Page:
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Paradoxical messages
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Spotlight: Ellen Frank

Small investors do not do as well in the market. They are likely to have poor information, get out later when the market dips and furthermore, the more that small investors go into the market with the intention of taking funds out to live on, the less likely they are to get the kinds of returns that the market has generated in the past.

Our schizophrenic economy
Policies benefit wealthy.
Consumers get mixed messages.
Social Security scare tactics.
Small investors disadvantaged.
Does national debt matter?
Americans can't afford to save.
Don't borrow against home.
Incomes stagnant for most.

The reason the market has generated returns that are about double the rate of (the) GDP is because people in the past have not needed to cash these returns in to live on them. If people are going into the stock market with the intention of cashing returns out and having to live on them, then the market is not going to be able to sustain returns better than the growth of the economy -- that's just basic simple arithmetic.

Therefore, I don't think that a lot of little Social Security retirement accounts are likely to do as well as a lot of financial advisers predict that they will do. Individual retirement accounts are not as good a deal, not as stable a deal, as a public pension system. It's likely that people are going to become more reliant and not less reliant in the future on a public pension system and we're going to need to devote more resources, not less resources, to the public pension system.

The U.S. national debt is approaching $10 trillion. Is debt that is privately held more meaningful to the average consumer than debt held by the federal and other government agencies? What should be done about this?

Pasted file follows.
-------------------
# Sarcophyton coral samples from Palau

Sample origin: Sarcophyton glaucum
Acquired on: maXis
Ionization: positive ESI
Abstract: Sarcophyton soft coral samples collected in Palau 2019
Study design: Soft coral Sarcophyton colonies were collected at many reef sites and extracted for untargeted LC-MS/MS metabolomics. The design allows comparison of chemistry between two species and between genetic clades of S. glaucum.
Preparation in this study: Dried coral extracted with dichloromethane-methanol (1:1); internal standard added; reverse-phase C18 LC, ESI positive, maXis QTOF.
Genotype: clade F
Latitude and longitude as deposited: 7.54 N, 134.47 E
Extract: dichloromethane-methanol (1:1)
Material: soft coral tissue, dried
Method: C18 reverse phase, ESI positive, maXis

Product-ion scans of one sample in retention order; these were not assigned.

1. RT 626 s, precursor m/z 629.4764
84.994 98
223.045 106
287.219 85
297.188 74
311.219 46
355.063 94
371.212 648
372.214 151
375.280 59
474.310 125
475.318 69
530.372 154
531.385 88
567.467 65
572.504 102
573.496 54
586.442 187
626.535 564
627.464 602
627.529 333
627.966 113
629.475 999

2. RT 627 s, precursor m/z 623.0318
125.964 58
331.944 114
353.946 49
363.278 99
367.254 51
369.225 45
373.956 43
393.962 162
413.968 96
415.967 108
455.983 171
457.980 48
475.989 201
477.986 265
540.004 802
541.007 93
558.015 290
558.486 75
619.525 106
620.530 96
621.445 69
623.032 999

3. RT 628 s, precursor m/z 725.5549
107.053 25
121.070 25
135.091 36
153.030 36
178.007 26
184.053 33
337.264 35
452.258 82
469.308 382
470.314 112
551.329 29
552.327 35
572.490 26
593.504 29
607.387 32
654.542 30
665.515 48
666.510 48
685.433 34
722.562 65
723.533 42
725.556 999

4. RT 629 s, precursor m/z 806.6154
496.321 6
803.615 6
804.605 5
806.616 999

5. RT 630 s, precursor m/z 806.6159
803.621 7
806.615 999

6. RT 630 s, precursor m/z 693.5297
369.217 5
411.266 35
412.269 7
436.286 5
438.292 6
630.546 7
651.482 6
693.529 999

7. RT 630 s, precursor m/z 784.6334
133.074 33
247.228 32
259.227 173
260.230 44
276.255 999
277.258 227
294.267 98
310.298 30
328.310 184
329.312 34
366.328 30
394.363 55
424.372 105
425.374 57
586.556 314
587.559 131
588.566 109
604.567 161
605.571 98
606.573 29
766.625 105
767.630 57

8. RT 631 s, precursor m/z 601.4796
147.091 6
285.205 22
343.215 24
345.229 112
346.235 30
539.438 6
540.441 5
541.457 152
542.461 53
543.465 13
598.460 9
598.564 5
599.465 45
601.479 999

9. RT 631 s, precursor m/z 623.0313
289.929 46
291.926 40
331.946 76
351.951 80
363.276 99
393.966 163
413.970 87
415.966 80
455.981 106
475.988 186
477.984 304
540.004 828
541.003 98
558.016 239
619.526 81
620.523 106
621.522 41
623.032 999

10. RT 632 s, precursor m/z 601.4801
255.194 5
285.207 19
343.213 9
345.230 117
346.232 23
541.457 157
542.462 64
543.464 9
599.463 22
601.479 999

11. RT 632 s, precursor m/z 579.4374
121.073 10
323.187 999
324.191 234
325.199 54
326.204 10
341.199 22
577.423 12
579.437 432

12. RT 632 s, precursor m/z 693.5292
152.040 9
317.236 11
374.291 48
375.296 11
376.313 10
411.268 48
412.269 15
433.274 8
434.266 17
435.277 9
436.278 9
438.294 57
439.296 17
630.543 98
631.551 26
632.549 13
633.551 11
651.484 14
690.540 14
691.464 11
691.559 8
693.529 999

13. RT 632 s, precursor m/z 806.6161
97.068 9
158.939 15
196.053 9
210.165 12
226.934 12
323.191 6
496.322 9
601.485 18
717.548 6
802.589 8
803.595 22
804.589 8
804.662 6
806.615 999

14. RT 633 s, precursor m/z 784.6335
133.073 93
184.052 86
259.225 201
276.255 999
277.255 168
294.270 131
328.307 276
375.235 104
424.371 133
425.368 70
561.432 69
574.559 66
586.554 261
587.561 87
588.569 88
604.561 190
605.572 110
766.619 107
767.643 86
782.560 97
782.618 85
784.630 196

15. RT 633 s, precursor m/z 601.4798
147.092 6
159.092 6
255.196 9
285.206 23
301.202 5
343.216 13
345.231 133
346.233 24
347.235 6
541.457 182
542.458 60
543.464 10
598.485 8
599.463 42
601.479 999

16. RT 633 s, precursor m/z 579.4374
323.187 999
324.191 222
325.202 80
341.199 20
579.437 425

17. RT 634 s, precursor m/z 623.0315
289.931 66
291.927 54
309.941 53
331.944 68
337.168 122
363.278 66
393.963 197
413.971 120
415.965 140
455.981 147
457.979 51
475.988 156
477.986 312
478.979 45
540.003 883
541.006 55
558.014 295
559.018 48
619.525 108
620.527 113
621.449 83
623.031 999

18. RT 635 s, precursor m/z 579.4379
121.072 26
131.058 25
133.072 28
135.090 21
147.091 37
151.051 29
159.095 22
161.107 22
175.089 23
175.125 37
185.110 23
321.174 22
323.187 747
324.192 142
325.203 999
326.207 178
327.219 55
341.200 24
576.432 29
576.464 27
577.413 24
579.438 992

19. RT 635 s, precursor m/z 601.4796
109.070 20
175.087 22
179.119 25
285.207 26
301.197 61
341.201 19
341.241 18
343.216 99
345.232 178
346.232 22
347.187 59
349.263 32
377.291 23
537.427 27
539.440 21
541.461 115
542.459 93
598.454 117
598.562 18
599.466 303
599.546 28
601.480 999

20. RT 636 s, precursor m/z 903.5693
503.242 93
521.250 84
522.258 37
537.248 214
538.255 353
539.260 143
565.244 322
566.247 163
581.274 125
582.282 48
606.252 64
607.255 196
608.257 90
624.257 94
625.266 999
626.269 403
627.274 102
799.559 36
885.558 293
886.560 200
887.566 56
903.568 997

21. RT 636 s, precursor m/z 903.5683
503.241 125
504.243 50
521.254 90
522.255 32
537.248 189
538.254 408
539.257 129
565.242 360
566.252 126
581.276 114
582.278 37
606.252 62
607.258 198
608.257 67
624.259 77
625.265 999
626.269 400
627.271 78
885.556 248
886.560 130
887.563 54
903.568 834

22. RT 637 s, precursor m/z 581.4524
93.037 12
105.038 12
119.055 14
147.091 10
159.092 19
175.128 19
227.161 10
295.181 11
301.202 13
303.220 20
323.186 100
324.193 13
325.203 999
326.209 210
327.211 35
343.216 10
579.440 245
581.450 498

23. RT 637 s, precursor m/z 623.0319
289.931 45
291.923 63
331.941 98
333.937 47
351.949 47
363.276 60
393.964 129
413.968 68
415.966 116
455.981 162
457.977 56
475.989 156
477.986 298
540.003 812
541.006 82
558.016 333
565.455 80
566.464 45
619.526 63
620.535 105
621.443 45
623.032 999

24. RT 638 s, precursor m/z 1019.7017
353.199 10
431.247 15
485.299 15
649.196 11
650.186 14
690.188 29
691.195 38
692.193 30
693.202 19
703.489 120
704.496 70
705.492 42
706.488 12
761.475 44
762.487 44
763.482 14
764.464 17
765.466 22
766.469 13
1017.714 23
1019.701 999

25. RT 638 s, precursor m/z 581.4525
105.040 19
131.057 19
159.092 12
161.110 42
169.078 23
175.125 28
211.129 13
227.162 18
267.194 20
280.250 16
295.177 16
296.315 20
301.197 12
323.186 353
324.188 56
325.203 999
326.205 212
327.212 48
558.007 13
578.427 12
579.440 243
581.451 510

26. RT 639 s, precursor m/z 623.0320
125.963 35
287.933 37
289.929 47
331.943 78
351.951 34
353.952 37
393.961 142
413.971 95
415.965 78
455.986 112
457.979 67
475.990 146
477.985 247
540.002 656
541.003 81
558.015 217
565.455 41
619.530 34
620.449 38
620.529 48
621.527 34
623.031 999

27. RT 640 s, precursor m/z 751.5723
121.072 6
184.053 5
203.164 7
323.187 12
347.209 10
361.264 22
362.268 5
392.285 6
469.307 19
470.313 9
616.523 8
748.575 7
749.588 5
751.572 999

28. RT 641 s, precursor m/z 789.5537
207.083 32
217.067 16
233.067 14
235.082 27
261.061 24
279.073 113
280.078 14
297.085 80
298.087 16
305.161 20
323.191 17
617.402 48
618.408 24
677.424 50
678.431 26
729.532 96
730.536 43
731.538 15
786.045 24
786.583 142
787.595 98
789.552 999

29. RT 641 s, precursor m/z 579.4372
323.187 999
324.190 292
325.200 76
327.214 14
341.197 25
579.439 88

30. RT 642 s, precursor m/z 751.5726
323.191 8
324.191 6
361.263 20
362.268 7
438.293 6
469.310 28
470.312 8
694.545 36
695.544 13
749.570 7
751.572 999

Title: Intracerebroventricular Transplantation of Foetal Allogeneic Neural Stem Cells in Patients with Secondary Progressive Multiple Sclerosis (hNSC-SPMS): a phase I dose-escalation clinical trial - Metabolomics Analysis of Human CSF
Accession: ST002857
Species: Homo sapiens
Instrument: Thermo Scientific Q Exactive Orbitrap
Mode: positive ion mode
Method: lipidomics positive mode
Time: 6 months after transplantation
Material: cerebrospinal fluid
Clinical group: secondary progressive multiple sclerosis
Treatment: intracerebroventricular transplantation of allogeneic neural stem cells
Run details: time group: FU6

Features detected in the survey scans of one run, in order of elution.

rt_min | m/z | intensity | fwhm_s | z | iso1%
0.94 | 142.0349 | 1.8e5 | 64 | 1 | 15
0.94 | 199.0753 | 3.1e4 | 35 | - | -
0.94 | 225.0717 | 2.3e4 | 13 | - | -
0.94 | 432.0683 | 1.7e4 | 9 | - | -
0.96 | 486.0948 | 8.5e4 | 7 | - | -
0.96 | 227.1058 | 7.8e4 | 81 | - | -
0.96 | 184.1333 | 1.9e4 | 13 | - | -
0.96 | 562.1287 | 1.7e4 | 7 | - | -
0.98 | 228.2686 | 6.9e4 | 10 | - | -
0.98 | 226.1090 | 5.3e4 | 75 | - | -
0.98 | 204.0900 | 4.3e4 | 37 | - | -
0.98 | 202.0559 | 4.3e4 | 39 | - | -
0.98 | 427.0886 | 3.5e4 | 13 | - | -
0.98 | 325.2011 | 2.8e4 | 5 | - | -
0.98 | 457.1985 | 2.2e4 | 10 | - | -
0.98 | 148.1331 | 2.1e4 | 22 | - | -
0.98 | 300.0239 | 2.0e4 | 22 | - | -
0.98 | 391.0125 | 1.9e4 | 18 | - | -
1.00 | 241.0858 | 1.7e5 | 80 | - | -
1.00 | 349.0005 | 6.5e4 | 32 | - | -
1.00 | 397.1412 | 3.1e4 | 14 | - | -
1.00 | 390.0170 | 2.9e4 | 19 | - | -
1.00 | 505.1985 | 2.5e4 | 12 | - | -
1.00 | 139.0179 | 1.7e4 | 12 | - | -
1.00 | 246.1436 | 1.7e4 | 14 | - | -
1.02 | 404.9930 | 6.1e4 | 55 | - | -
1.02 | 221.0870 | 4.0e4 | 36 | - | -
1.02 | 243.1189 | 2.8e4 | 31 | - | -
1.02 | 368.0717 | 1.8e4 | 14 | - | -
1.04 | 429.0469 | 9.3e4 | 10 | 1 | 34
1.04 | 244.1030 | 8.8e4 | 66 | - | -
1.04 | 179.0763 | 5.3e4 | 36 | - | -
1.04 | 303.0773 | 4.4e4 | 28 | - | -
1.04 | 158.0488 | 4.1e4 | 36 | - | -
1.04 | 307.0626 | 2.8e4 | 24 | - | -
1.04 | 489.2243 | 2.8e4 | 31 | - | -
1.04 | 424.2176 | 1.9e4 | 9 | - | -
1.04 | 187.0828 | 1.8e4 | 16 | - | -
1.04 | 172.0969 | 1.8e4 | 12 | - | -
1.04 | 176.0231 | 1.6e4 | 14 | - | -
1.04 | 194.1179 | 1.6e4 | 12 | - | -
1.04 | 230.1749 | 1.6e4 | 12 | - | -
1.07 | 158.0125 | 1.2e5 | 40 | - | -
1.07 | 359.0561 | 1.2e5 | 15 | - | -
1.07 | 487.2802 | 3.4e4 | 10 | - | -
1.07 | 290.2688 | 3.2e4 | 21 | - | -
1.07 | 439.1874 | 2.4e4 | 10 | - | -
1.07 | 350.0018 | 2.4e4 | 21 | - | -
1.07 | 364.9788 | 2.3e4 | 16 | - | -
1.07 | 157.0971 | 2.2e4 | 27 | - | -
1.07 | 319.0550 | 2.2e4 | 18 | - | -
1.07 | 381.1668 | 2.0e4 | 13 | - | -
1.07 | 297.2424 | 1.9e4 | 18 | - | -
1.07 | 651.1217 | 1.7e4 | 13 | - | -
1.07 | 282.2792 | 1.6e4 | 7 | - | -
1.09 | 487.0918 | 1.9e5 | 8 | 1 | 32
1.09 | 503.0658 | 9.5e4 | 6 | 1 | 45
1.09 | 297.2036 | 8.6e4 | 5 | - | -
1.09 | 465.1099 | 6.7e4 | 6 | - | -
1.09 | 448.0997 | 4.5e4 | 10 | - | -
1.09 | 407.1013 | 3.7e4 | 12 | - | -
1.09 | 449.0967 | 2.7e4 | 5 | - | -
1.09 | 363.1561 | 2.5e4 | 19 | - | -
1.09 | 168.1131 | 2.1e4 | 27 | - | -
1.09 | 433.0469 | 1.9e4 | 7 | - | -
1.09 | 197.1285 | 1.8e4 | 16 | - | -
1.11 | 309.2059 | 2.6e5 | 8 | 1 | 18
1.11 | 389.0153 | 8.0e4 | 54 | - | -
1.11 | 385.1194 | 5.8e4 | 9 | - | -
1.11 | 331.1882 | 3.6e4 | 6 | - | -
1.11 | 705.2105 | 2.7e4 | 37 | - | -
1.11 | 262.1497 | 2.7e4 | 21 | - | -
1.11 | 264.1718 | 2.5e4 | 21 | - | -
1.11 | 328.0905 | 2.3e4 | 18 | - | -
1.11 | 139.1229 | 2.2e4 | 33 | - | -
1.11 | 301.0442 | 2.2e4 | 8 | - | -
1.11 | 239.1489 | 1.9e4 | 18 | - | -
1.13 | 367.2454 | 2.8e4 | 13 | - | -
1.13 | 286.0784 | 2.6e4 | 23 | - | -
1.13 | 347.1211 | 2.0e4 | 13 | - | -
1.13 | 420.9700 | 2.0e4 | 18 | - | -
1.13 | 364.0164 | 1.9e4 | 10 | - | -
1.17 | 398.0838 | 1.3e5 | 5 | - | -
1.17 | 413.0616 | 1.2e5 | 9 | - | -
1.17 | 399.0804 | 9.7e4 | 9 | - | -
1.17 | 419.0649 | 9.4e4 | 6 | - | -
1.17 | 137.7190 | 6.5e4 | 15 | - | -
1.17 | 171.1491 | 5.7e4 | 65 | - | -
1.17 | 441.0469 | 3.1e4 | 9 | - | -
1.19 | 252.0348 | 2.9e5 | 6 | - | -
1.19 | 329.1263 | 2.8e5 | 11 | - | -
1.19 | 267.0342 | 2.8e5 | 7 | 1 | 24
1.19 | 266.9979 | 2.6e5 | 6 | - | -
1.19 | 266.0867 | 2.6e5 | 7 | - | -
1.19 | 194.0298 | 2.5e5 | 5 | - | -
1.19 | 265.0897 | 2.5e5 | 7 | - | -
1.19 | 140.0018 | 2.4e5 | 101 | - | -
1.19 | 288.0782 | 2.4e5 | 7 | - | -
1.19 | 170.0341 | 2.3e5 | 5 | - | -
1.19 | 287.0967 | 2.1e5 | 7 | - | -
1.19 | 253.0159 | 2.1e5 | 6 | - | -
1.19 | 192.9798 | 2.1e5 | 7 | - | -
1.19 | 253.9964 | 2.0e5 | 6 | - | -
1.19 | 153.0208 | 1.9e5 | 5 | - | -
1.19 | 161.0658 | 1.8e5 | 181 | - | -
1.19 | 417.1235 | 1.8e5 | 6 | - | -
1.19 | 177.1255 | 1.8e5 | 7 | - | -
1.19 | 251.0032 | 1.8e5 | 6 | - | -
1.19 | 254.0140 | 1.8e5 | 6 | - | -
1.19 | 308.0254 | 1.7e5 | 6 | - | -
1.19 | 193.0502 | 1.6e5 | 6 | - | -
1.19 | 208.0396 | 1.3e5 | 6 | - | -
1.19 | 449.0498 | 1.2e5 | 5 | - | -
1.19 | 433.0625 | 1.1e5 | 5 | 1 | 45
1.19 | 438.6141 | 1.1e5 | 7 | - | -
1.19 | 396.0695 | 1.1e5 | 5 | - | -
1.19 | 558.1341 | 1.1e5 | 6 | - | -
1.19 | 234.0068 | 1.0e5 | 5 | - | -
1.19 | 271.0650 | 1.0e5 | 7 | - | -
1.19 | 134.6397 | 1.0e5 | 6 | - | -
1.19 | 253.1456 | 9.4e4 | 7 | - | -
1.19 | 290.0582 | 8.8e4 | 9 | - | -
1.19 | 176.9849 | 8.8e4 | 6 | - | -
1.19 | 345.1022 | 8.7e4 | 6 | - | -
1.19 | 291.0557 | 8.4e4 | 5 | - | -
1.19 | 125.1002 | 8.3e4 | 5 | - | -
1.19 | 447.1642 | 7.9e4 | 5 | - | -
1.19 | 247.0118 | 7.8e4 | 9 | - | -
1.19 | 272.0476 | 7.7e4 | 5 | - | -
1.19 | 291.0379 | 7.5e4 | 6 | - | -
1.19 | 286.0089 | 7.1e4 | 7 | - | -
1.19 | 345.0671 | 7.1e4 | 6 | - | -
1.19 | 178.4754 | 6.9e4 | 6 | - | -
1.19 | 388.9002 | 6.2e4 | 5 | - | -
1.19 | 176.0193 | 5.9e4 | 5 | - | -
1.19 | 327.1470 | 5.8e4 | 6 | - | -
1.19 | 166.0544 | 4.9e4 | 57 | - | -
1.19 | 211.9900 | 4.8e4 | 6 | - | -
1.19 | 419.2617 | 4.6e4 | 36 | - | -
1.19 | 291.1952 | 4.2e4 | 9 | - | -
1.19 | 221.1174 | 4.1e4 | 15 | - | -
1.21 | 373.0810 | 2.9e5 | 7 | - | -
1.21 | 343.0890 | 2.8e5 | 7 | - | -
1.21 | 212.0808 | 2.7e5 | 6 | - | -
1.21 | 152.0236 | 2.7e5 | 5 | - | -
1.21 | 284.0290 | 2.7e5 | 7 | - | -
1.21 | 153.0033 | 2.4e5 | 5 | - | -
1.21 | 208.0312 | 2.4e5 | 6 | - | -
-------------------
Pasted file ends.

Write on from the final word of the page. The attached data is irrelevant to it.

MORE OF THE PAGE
The debt that matters is the debt that's held outside of the government. Of that, the debt that matters the most is the debt that's held outside the country. A fair amount of the U.S. national debt is held in China. That debt is probably the most worrisome in the sense that it gives the Chinese government a certain amount of leverage over U.S. economic policy. There's a fear that the Chinese could dump this debt and try to trade in their U.S. government bonds for some other investment vehicle and that might have an effect on U.S. interest rates. But generally I don't think the U.S. debt is as big a problem as it is often portrayed to the American people.

Is the U.S. economy more robust when personal savings rates are low? If so, how does that dynamic work and who is the winner in that situation?

It's not clear to me that the economy is more robust when personal savings rates are low. The U.S. personal savings rate has been failing dramatically over the past generation. One of the reasons for that is income distribution has become so unequal that most Americans can't afford to save anymore. Over the past generation, wage growth and income growth for the typical household has been stagnant or has fallen despite economic growth. So despite the fact that the economy has grown, most Americans have seen their incomes stagnate or fall, and this has been true since about 1979.

-- Posted: Sept. 15, 2008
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